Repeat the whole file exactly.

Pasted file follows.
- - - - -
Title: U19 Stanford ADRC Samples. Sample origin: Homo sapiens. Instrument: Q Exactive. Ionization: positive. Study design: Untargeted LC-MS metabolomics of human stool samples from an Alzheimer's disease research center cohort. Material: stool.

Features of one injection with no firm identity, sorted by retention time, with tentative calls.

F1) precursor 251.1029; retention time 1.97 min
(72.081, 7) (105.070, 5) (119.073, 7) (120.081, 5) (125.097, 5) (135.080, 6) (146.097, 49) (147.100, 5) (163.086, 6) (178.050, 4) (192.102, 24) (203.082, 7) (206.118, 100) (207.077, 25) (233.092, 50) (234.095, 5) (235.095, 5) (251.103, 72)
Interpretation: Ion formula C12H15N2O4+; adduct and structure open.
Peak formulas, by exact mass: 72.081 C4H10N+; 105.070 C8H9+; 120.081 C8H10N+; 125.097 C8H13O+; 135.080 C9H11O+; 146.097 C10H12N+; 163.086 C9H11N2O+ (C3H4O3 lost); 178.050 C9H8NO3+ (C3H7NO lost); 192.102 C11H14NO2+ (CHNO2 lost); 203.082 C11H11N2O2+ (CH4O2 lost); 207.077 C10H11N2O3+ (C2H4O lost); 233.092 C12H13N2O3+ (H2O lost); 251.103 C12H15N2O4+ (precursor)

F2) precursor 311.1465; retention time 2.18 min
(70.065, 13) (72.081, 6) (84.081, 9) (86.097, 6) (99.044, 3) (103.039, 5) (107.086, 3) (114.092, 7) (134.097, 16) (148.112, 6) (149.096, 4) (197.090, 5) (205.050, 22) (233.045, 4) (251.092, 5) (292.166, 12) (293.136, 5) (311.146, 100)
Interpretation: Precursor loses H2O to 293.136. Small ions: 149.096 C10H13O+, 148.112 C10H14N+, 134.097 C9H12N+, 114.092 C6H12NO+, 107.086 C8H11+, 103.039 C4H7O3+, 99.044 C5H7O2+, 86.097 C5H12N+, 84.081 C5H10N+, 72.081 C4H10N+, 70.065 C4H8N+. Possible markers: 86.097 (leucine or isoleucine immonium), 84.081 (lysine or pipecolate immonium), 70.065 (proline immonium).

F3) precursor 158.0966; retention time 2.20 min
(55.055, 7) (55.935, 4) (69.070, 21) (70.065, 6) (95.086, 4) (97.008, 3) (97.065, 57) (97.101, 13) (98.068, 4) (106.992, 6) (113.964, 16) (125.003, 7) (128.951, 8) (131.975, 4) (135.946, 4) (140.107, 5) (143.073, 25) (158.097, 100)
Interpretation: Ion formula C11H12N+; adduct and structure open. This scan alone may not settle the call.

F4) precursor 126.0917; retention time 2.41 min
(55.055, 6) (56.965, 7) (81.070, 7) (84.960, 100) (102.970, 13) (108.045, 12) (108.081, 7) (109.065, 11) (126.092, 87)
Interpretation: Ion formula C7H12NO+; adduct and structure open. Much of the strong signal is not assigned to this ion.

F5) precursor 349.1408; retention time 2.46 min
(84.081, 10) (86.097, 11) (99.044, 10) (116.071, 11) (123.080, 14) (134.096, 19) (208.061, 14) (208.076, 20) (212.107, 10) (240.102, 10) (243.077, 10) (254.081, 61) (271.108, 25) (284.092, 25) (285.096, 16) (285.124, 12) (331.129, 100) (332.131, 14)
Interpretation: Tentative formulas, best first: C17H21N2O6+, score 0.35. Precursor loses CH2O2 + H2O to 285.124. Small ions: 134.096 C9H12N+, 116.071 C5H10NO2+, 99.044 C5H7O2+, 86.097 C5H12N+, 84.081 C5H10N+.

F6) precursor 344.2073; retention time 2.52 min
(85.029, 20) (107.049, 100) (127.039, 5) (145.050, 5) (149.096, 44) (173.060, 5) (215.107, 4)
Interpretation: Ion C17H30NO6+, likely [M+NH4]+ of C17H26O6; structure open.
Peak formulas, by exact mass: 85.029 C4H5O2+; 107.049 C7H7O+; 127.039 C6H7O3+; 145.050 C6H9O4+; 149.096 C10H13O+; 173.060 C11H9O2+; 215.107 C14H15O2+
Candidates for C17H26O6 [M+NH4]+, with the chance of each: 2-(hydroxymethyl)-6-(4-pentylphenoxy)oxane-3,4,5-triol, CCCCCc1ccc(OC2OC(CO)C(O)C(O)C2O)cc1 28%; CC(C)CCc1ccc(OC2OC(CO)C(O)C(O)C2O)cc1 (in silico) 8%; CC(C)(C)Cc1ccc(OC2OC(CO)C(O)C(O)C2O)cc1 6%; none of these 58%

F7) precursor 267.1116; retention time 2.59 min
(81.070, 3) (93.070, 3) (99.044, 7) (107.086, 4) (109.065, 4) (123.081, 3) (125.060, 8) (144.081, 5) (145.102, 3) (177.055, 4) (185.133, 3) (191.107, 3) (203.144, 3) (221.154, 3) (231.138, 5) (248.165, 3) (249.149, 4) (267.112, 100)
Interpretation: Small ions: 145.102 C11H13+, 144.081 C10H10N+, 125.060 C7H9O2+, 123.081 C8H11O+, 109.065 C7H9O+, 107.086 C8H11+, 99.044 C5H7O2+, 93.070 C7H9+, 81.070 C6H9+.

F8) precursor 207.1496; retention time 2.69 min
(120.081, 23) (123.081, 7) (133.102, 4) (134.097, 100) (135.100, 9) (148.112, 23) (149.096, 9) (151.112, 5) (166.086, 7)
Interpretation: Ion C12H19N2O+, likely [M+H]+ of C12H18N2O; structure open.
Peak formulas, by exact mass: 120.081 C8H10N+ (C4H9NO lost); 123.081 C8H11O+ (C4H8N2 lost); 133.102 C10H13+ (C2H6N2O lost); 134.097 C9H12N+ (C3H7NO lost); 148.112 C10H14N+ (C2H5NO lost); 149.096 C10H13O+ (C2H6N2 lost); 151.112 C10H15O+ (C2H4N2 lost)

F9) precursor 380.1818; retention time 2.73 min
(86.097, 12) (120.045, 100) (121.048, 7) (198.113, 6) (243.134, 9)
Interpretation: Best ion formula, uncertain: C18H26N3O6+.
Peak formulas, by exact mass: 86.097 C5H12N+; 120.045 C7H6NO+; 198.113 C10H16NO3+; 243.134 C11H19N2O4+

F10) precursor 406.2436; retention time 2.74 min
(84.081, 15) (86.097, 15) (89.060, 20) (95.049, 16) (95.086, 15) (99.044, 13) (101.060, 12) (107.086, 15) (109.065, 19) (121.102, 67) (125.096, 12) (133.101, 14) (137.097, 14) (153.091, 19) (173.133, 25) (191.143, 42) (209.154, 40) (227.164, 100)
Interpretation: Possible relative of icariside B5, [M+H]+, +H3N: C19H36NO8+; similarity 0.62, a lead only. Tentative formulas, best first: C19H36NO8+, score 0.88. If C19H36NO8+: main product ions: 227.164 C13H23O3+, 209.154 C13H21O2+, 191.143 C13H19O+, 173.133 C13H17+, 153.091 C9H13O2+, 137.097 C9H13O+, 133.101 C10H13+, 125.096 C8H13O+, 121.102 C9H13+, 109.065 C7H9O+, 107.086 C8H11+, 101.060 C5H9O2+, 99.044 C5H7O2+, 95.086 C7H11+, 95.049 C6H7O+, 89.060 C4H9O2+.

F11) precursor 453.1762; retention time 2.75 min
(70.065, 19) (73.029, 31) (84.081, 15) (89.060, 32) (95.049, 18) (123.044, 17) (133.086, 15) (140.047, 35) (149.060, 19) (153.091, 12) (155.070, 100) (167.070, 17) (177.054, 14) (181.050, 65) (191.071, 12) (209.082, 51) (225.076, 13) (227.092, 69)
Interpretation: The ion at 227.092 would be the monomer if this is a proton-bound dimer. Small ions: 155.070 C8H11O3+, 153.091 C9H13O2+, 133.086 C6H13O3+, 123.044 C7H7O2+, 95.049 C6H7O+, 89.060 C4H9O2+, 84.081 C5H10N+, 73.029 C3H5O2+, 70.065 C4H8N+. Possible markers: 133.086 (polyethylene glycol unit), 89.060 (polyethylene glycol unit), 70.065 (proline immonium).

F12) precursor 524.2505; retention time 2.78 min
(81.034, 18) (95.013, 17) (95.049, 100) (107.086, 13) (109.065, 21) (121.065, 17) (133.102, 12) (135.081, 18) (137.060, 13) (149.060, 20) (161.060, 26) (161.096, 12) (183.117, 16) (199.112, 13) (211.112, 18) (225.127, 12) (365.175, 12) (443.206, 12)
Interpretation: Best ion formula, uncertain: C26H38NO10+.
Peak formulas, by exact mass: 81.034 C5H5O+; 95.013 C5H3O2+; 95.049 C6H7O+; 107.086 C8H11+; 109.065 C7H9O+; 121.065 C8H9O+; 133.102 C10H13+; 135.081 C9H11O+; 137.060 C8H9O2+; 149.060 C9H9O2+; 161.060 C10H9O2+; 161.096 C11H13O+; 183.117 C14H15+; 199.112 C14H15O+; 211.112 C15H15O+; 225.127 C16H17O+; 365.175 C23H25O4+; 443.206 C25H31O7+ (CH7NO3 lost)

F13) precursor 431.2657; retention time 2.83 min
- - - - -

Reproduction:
Title: U19 Stanford ADRC Samples. Sample origin: Homo sapiens. Instrument: Q Exactive. Ionization: positive. Study design: Untargeted LC-MS metabolomics of human stool samples from an Alzheimer's disease research center cohort. Material: stool.

Features of one injection with no firm identity, sorted by retention time, with tentative calls.

F1) precursor 251.1029; retention time 1.97 min
(72.081, 7) (105.070, 5) (119.073, 7) (120.081, 5) (125.097, 5) (135.080, 6) (146.097, 49) (147.100, 5) (163.086, 6) (178.050, 4) (192.102, 24) (203.082, 7) (206.118, 100) (207.077, 25) (233.092, 50) (234.095, 5) (235.095, 5) (251.103, 72)
Interpretation: Ion formula C12H15N2O4+; adduct and structure open.
Peak formulas, by exact mass: 72.081 C4H10N+; 105.070 C8H9+; 120.081 C8H10N+; 125.097 C8H13O+; 135.080 C9H11O+; 146.097 C10H12N+; 163.086 C9H11N2O+ (C3H4O3 lost); 178.050 C9H8NO3+ (C3H7NO lost); 192.102 C11H14NO2+ (CHNO2 lost); 203.082 C11H11N2O2+ (CH4O2 lost); 207.077 C10H11N2O3+ (C2H4O lost); 233.092 C12H13N2O3+ (H2O lost); 251.103 C12H15N2O4+ (precursor)

F2) precursor 311.1465; retention time 2.18 min
(70.065, 13) (72.081, 6) (84.081, 9) (86.097, 6) (99.044, 3) (103.039, 5) (107.086, 3) (114.092, 7) (134.097, 16) (148.112, 6) (149.096, 4) (197.090, 5) (205.050, 22) (233.045, 4) (251.092, 5) (292.166, 12) (293.136, 5) (311.146, 100)
Interpretation: Precursor loses H2O to 293.136. Small ions: 149.096 C10H13O+, 148.112 C10H14N+, 134.097 C9H12N+, 114.092 C6H12NO+, 107.086 C8H11+, 103.039 C4H7O3+, 99.044 C5H7O2+, 86.097 C5H12N+, 84.081 C5H10N+, 72.081 C4H10N+, 70.065 C4H8N+. Possible markers: 86.097 (leucine or isoleucine immonium), 84.081 (lysine or pipecolate immonium), 70.065 (proline immonium).

F3) precursor 158.0966; retention time 2.20 min
(55.055, 7) (55.935, 4) (69.070, 21) (70.065, 6) (95.086, 4) (97.008, 3) (97.065, 57) (97.101, 13) (98.068, 4) (106.992, 6) (113.964, 16) (125.003, 7) (128.951, 8) (131.975, 4) (135.946, 4) (140.107, 5) (143.073, 25) (158.097, 100)
Interpretation: Ion formula C11H12N+; adduct and structure open. This scan alone may not settle the call.

F4) precursor 126.0917; retention time 2.41 min
(55.055, 6) (56.965, 7) (81.070, 7) (84.960, 100) (102.970, 13) (108.045, 12) (108.081, 7) (109.065, 11) (126.092, 87)
Interpretation: Ion formula C7H12NO+; adduct and structure open. Much of the strong signal is not assigned to this ion.

F5) precursor 349.1408; retention time 2.46 min
(84.081, 10) (86.097, 11) (99.044, 10) (116.071, 11) (123.080, 14) (134.096, 19) (208.061, 14) (208.076, 20) (212.107, 10) (240.102, 10) (243.077, 10) (254.081, 61) (271.108, 25) (284.092, 25) (285.096, 16) (285.124, 12) (331.129, 100) (332.131, 14)
Interpretation: Tentative formulas, best first: C17H21N2O6+, score 0.35. Precursor loses CH2O2 + H2O to 285.124. Small ions: 134.096 C9H12N+, 116.071 C5H10NO2+, 99.044 C5H7O2+, 86.097 C5H12N+, 84.081 C5H10N+.

F6) precursor 344.2073; retention time 2.52 min
(85.029, 20) (107.049, 100) (127.039, 5) (145.050, 5) (149.096, 44) (173.060, 5) (215.107, 4)
Interpretation: Ion C17H30NO6+, likely [M+NH4]+ of C17H26O6; structure open.
Peak formulas, by exact mass: 85.029 C4H5O2+; 107.049 C7H7O+; 127.039 C6H7O3+; 145.050 C6H9O4+; 149.096 C10H13O+; 173.060 C11H9O2+; 215.107 C14H15O2+
Candidates for C17H26O6 [M+NH4]+, with the chance of each: 2-(hydroxymethyl)-6-(4-pentylphenoxy)oxane-3,4,5-triol, CCCCCc1ccc(OC2OC(CO)C(O)C(O)C2O)cc1 28%; CC(C)CCc1ccc(OC2OC(CO)C(O)C(O)C2O)cc1 (in silico) 8%; CC(C)(C)Cc1ccc(OC2OC(CO)C(O)C(O)C2O)cc1 6%; none of these 58%

F7) precursor 267.1116; retention time 2.59 min
(81.070, 3) (93.070, 3) (99.044, 7) (107.086, 4) (109.065, 4) (123.081, 3) (125.060, 8) (144.081, 5) (145.102, 3) (177.055, 4) (185.133, 3) (191.107, 3) (203.144, 3) (221.154, 3) (231.138, 5) (248.165, 3) (249.149, 4) (267.112, 100)
Interpretation: Small ions: 145.102 C11H13+, 144.081 C10H10N+, 125.060 C7H9O2+, 123.081 C8H11O+, 109.065 C7H9O+, 107.086 C8H11+, 99.044 C5H7O2+, 93.070 C7H9+, 81.070 C6H9+.

F8) precursor 207.1496; retention time 2.69 min
(120.081, 23) (123.081, 7) (133.102, 4) (134.097, 100) (135.100, 9) (148.112, 23) (149.096, 9) (151.112, 5) (166.086, 7)
Interpretation: Ion C12H19N2O+, likely [M+H]+ of C12H18N2O; structure open.
Peak formulas, by exact mass: 120.081 C8H10N+ (C4H9NO lost); 123.081 C8H11O+ (C4H8N2 lost); 133.102 C10H13+ (C2H6N2O lost); 134.097 C9H12N+ (C3H7NO lost); 148.112 C10H14N+ (C2H5NO lost); 149.096 C10H13O+ (C2H6N2 lost); 151.112 C10H15O+ (C2H4N2 lost)

F9) precursor 380.1818; retention time 2.73 min
(86.097, 12) (120.045, 100) (121.048, 7) (198.113, 6) (243.134, 9)
Interpretation: Best ion formula, uncertain: C18H26N3O6+.
Peak formulas, by exact mass: 86.097 C5H12N+; 120.045 C7H6NO+; 198.113 C10H16NO3+; 243.134 C11H19N2O4+

F10) precursor 406.2436; retention time 2.74 min
(84.081, 15) (86.097, 15) (89.060, 20) (95.049, 16) (95.086, 15) (99.044, 13) (101.060, 12) (107.086, 15) (109.065, 19) (121.102, 67) (125.096, 12) (133.101, 14) (137.097, 14) (153.091, 19) (173.133, 25) (191.143, 42) (209.154, 40) (227.164, 100)
Interpretation: Possible relative of icariside B5, [M+H]+, +H3N: C19H36NO8+; similarity 0.62, a lead only. Tentative formulas, best first: C19H36NO8+, score 0.88. If C19H36NO8+: main product ions: 227.164 C13H23O3+, 209.154 C13H21O2+, 191.143 C13H19O+, 173.133 C13H17+, 153.091 C9H13O2+, 137.097 C9H13O+, 133.101 C10H13+, 125.096 C8H13O+, 121.102 C9H13+, 109.065 C7H9O+, 107.086 C8H11+, 101.060 C5H9O2+, 99.044 C5H7O2+, 95.086 C7H11+, 95.049 C6H7O+, 89.060 C4H9O2+.

F11) precursor 453.1762; retention time 2.75 min
(70.065, 19) (73.029, 31) (84.081, 15) (89.060, 32) (95.049, 18) (123.044, 17) (133.086, 15) (140.047, 35) (149.060, 19) (153.091, 12) (155.070, 100) (167.070, 17) (177.054, 14) (181.050, 65) (191.071, 12) (209.082, 51) (225.076, 13) (227.092, 69)
Interpretation: The ion at 227.092 would be the monomer if this is a proton-bound dimer. Small ions: 155.070 C8H11O3+, 153.091 C9H13O2+, 133.086 C6H13O3+, 123.044 C7H7O2+, 95.049 C6H7O+, 89.060 C4H9O2+, 84.081 C5H10N+, 73.029 C3H5O2+, 70.065 C4H8N+. Possible markers: 133.086 (polyethylene glycol unit), 89.060 (polyethylene glycol unit), 70.065 (proline immonium).

F12) precursor 524.2505; retention time 2.78 min
(81.034, 18) (95.013, 17) (95.049, 100) (107.086, 13) (109.065, 21) (121.065, 17) (133.102, 12) (135.081, 18) (137.060, 13) (149.060, 20) (161.060, 26) (161.096, 12) (183.117, 16) (199.112, 13) (211.112, 18) (225.127, 12) (365.175, 12) (443.206, 12)
Interpretation: Best ion formula, uncertain: C26H38NO10+.
Peak formulas, by exact mass: 81.034 C5H5O+; 95.013 C5H3O2+; 95.049 C6H7O+; 107.086 C8H11+; 109.065 C7H9O+; 121.065 C8H9O+; 133.102 C10H13+; 135.081 C9H11O+; 137.060 C8H9O2+; 149.060 C9H9O2+; 161.060 C10H9O2+; 161.096 C11H13O+; 183.117 C14H15+; 199.112 C14H15O+; 211.112 C15H15O+; 225.127 C16H17O+; 365.175 C23H25O4+; 443.206 C25H31O7+ (CH7NO3 lost)

F13) precursor 431.2657; retention time 2.83 min